If Fat Runs in Your Family, Can You Avoid It?


Fat gene photoAt some point you have to give into heredity. That milkshake is will always go straight to my thighs. I can’t remember the last time that my thighs didn’t touch. If I run a marathon, my abs get tight and my thighs grow mega muscles. And if I didn’t watch my diet with eagle eyes I suppose I would be pear shaped. 

My best friend is of a different breed. She holds extra weight in her belly and no matter how skinny her legs get, her tummy will always be a problem area. You can debate which make up is more ideal and I venture to say that those who are one way often wish they were the other and vice versa. 

But how do your genes play a role in your body weight? Is there a fat gene and if so, can you control it?

Weight Gain and Heredity

"Probably a current estimate is 30 to 60 percent of weight gain is heredity," said Michael L. Goran, PhD, professor of preventive medicine, physiology and biophysics at the University of Southern California's (USC) Keck School of Medicine in MyLifetime.

Dr. Goran refers to one study where two sets of twins were overfed the same amount of food and while one set gained weight the other set did not.

There are a number of genes that control weight gain but in 2007 a fat gene was discovered. It’s called the Fat mass and obesity-associated protein also known as alpha-ketoglutarate-dependent dioxygenase FTO. One study found that carriers of the gene weighed between 2.6 and 6.6 pounds more than non-carriers. Research is still immature however, and there’s much more to be learned.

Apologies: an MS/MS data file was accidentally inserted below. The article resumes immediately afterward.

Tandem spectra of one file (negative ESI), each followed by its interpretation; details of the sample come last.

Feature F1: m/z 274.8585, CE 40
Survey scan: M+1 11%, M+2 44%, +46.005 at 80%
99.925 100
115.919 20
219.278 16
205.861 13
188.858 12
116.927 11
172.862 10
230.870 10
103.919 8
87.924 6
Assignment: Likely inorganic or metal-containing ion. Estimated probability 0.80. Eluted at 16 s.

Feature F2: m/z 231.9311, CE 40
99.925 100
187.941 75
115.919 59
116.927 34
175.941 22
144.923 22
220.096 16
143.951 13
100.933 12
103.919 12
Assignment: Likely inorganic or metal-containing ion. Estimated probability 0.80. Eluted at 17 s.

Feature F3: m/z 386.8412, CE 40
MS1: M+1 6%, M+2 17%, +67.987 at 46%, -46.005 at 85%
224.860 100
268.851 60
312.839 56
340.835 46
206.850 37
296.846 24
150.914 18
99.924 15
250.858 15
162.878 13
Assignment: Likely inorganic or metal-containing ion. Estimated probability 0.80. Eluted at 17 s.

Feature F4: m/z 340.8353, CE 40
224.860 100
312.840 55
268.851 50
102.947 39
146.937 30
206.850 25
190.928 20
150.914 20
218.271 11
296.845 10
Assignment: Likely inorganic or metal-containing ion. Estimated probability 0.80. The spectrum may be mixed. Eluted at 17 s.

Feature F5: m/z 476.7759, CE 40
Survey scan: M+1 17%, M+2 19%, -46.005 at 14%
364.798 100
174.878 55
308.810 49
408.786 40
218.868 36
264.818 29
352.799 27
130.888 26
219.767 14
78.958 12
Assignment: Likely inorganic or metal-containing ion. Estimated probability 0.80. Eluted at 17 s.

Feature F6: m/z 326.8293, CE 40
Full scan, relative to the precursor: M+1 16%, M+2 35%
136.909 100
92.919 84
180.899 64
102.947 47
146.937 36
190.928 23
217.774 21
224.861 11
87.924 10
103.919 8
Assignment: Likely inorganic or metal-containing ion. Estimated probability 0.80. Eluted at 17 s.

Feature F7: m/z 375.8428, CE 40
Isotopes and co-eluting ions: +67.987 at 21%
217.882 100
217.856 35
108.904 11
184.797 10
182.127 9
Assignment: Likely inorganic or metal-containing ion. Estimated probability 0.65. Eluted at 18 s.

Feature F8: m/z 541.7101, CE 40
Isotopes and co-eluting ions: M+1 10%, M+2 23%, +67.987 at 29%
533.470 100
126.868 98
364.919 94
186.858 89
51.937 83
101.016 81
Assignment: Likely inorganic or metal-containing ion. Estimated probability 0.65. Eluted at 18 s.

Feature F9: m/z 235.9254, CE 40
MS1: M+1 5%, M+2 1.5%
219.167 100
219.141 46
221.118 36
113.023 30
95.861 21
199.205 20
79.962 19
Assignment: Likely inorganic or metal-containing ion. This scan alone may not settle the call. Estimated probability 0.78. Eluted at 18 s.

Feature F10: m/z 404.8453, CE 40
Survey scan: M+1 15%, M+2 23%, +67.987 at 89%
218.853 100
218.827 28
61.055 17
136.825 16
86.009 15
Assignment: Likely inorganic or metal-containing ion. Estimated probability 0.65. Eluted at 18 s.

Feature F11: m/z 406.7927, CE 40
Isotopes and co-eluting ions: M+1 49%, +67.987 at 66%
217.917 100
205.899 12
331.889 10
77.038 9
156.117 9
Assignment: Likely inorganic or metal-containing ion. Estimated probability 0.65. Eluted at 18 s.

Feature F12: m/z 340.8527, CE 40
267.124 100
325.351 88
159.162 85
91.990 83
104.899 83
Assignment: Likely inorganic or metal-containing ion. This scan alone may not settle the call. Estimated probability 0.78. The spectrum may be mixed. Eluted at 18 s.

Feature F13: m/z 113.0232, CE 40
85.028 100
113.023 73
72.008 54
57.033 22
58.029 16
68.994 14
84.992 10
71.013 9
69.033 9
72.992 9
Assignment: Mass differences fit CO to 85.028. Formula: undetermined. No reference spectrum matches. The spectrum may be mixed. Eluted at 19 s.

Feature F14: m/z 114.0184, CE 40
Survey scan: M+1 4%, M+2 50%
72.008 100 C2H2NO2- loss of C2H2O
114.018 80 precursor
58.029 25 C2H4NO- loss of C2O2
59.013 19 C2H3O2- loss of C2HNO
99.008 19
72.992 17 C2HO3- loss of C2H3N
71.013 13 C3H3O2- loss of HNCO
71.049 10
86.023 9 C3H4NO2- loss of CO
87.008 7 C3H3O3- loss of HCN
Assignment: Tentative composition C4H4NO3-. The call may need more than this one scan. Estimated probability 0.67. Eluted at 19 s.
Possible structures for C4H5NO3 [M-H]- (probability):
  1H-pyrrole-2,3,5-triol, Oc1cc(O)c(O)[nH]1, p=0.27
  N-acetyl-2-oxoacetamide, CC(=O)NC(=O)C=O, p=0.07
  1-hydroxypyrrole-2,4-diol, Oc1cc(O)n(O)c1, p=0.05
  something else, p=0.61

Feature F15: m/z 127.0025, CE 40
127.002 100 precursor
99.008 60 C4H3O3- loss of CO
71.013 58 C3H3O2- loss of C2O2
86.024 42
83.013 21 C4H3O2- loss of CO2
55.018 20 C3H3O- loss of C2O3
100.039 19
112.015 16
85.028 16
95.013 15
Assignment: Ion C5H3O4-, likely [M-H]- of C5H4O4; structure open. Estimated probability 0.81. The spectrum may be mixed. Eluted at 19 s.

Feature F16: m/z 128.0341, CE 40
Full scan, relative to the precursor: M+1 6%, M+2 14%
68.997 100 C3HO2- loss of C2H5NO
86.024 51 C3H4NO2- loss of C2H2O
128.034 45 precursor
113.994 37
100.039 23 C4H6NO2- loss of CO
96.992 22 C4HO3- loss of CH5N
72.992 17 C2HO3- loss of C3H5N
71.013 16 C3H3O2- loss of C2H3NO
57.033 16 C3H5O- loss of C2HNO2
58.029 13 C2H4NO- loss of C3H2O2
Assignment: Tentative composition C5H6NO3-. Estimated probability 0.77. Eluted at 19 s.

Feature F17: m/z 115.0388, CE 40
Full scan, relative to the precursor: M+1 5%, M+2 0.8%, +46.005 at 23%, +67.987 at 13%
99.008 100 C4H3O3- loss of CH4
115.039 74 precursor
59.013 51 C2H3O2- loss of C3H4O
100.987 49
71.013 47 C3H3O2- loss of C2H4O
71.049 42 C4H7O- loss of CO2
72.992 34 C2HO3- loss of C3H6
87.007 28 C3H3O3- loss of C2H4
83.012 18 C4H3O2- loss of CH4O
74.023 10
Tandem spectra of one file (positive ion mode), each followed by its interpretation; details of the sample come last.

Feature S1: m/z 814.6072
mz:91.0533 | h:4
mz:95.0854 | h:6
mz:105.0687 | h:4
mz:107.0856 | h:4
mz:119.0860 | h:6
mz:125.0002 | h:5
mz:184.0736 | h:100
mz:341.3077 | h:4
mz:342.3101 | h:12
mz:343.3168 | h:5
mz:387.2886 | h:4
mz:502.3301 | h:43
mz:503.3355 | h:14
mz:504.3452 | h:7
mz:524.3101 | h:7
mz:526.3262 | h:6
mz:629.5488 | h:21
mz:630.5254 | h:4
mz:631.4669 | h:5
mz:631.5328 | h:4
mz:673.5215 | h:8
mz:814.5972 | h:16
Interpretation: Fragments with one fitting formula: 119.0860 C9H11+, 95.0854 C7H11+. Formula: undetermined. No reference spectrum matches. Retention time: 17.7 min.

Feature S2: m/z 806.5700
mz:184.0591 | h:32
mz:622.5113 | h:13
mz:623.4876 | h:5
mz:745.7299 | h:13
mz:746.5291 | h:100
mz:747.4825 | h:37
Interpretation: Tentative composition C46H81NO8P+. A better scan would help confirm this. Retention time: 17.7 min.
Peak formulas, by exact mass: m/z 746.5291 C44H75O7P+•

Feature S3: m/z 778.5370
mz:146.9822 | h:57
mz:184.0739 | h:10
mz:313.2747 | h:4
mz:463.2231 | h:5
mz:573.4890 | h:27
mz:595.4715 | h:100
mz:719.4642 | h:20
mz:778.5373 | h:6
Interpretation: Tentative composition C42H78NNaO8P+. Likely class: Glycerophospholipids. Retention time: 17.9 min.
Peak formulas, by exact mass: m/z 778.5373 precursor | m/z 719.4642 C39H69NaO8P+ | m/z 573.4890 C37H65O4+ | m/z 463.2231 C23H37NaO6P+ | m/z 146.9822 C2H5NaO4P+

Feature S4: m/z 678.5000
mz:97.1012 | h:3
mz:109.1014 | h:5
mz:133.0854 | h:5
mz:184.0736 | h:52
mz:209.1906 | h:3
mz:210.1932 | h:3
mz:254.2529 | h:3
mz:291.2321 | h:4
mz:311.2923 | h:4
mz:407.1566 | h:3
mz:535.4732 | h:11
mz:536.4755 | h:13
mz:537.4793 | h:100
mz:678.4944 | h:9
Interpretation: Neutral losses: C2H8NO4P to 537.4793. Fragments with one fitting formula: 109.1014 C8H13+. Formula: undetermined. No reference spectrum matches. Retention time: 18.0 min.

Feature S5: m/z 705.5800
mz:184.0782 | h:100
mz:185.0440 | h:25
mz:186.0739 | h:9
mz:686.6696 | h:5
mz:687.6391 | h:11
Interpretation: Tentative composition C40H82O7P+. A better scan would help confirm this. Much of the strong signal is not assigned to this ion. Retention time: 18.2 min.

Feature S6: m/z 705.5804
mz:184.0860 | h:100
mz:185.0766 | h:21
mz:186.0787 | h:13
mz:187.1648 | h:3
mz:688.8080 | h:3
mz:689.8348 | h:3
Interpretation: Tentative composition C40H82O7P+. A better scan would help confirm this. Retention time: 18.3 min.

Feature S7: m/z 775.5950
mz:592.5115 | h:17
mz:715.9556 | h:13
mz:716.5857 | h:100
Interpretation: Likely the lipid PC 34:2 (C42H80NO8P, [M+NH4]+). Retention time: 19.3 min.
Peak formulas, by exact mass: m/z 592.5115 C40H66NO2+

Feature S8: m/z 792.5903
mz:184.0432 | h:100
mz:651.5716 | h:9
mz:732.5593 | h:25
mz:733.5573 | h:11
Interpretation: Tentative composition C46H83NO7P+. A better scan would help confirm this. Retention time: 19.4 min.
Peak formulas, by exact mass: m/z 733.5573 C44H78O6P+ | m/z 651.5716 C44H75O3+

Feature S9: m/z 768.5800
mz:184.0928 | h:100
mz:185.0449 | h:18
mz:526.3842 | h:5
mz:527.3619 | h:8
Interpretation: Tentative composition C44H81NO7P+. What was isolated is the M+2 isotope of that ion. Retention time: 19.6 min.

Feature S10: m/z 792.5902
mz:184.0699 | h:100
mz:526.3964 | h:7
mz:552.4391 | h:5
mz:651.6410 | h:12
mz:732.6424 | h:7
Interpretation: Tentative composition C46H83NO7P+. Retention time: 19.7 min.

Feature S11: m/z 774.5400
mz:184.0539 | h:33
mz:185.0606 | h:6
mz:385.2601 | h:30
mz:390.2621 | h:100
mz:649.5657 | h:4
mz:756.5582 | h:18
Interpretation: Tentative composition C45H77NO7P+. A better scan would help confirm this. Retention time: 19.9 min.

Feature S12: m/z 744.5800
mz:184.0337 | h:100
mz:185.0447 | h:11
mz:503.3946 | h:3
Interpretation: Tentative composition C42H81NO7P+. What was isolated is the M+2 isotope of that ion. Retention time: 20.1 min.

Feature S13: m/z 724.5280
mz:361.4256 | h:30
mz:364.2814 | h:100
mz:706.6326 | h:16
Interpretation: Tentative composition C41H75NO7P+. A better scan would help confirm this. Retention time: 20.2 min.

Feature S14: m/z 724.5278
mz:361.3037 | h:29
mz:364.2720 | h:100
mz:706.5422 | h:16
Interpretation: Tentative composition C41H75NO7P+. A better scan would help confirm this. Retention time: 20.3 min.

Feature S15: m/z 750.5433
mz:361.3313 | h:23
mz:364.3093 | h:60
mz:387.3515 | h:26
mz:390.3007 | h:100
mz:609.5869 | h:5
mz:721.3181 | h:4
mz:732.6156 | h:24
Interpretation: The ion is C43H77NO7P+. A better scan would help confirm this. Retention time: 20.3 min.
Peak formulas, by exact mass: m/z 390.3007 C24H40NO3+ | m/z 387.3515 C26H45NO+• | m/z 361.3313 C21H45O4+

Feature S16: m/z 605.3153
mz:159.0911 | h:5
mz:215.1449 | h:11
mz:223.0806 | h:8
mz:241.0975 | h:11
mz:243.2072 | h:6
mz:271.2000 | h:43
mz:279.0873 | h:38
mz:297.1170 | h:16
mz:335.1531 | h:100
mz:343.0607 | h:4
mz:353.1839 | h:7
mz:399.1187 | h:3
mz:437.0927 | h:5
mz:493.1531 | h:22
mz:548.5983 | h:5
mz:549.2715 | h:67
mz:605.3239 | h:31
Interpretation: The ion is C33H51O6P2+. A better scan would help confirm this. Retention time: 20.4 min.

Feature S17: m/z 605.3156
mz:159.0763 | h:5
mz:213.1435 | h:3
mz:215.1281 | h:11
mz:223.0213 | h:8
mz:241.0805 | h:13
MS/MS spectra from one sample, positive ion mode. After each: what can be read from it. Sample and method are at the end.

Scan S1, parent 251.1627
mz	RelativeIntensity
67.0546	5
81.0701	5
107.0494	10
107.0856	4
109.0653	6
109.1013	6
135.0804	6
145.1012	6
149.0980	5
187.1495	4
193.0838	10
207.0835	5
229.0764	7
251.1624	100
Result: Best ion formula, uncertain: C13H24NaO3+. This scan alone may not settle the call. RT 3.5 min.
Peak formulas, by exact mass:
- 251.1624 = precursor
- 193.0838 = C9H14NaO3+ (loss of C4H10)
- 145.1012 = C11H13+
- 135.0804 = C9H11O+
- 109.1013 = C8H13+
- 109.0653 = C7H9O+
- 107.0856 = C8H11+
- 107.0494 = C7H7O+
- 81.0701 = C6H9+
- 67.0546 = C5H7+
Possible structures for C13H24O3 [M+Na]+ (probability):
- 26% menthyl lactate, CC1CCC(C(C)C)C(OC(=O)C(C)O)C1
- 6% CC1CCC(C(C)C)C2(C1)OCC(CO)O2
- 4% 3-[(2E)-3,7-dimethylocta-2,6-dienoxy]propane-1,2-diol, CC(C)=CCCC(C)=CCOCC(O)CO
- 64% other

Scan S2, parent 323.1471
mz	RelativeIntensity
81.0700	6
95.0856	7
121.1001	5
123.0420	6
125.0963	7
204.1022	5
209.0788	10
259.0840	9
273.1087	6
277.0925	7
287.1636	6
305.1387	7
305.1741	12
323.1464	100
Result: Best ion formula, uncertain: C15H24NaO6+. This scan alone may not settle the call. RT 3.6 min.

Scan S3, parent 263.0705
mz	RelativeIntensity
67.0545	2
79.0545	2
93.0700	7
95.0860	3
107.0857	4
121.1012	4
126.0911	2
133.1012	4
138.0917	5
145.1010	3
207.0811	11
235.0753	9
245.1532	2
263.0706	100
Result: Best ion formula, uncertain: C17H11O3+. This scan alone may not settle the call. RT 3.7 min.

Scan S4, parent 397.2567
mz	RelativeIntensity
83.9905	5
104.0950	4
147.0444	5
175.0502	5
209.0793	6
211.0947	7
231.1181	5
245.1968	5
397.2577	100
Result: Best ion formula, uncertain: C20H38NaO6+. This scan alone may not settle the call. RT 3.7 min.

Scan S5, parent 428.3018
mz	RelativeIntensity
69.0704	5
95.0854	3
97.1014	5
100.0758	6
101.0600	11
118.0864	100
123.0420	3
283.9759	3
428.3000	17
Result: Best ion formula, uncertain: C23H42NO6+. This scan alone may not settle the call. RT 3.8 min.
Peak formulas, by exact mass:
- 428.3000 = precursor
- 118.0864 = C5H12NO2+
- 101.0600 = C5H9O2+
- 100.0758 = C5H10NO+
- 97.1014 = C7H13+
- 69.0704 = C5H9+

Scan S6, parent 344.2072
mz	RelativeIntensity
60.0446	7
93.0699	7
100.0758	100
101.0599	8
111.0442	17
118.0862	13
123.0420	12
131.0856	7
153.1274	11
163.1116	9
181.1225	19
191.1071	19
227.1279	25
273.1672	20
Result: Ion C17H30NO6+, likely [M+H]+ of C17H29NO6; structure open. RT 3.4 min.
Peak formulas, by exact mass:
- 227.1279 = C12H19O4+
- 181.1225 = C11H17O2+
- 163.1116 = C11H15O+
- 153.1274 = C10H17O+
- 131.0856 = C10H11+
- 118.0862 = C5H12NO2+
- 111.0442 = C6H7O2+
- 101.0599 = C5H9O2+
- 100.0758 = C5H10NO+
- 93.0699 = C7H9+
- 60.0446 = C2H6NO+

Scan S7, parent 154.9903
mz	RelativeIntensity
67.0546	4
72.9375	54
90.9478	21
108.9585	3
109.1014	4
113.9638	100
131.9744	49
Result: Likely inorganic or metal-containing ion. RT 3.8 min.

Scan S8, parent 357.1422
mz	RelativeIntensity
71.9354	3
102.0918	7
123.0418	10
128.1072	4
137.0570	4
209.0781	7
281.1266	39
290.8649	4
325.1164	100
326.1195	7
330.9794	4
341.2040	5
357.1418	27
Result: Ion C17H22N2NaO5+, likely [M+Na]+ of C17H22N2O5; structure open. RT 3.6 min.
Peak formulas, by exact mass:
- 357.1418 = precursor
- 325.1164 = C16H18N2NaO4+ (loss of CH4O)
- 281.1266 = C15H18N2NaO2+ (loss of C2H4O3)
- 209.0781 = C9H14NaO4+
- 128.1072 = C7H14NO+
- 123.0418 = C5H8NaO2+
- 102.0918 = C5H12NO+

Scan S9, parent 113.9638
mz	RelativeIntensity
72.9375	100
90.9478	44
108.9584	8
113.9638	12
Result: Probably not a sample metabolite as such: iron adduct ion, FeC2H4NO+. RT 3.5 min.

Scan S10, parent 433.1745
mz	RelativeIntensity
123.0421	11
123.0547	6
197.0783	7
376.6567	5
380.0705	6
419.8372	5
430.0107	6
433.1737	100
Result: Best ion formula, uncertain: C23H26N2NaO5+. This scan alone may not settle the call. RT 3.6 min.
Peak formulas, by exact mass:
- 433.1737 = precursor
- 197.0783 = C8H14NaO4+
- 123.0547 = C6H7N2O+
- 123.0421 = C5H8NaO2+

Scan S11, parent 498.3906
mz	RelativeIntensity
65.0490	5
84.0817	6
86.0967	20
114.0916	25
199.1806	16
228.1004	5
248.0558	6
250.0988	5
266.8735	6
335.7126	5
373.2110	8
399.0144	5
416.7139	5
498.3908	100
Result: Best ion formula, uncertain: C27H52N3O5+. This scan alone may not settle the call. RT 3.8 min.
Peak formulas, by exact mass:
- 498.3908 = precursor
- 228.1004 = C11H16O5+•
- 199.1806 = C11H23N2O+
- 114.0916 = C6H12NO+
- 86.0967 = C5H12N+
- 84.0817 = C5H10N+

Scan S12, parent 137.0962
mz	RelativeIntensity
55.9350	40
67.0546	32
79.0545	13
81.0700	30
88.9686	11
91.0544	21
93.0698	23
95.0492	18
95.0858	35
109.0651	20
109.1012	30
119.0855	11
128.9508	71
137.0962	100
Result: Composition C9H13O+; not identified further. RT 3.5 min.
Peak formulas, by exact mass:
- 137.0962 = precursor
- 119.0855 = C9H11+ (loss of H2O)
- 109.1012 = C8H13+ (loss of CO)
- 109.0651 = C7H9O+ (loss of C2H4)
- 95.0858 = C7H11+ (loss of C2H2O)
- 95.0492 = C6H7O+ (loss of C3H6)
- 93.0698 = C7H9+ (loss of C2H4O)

Researchers have also discovered a protein called perilipin that could have something to do with weight gain. 

"It coats the surface of fat that's stored in fat cells," said Andrew S. Greenberg, M., director of the Obesity and Metabolism Laboratory at the Jean Mayer USDA Human Nutrition Research Center on Aging (HNRCA) at Tufts University in Boston in MyLifetime. "And its level seems to regulate the breakdown of fat." The more perilipin in your fat cells, the more fat that gets stored rather than broken down. 

Activity and the Fat Gene

But this isn’t to say that those with the gene are doomed to a life of being chunky because behavior and lifestyle also have a lot to do with weight. Our bodies are made for survival. They’re meant to work nearly 12 hours a day outside rather than sitting behind a desk filling in the gaps with huge meals. 

Another study reported in The New York Times found that being even mildly active had a big impact on carriers of the gene. 

Being physically active, in the new analysis, “reduced the effect of FTO by about 30 percent,” Dr. Loos says. While that still leaves 70 percent of the potentially fat-encouraging effect of the gene intact, she adds, the consequences of physical activity on the workings of this single gene seem to be substantial enough to perhaps allow someone who otherwise would become seriously overweight to maintain a normal waistline.

If fat runs in your family it’s no excuse to give up. Rather, it begs us for more effort. Be as active as you can during the day. Set an alarm at your desk reminding you to get up every hour. Walk around during conference calls, take walks at lunch, and workout each day. 

Photo: Pixland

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Sara Novak writes about health and wellness for Discovery Health. Her work is also regularly featured in Breathe Magazine and on SereneKitchen.com. She has written extensively on food policy, food politics, and food safety.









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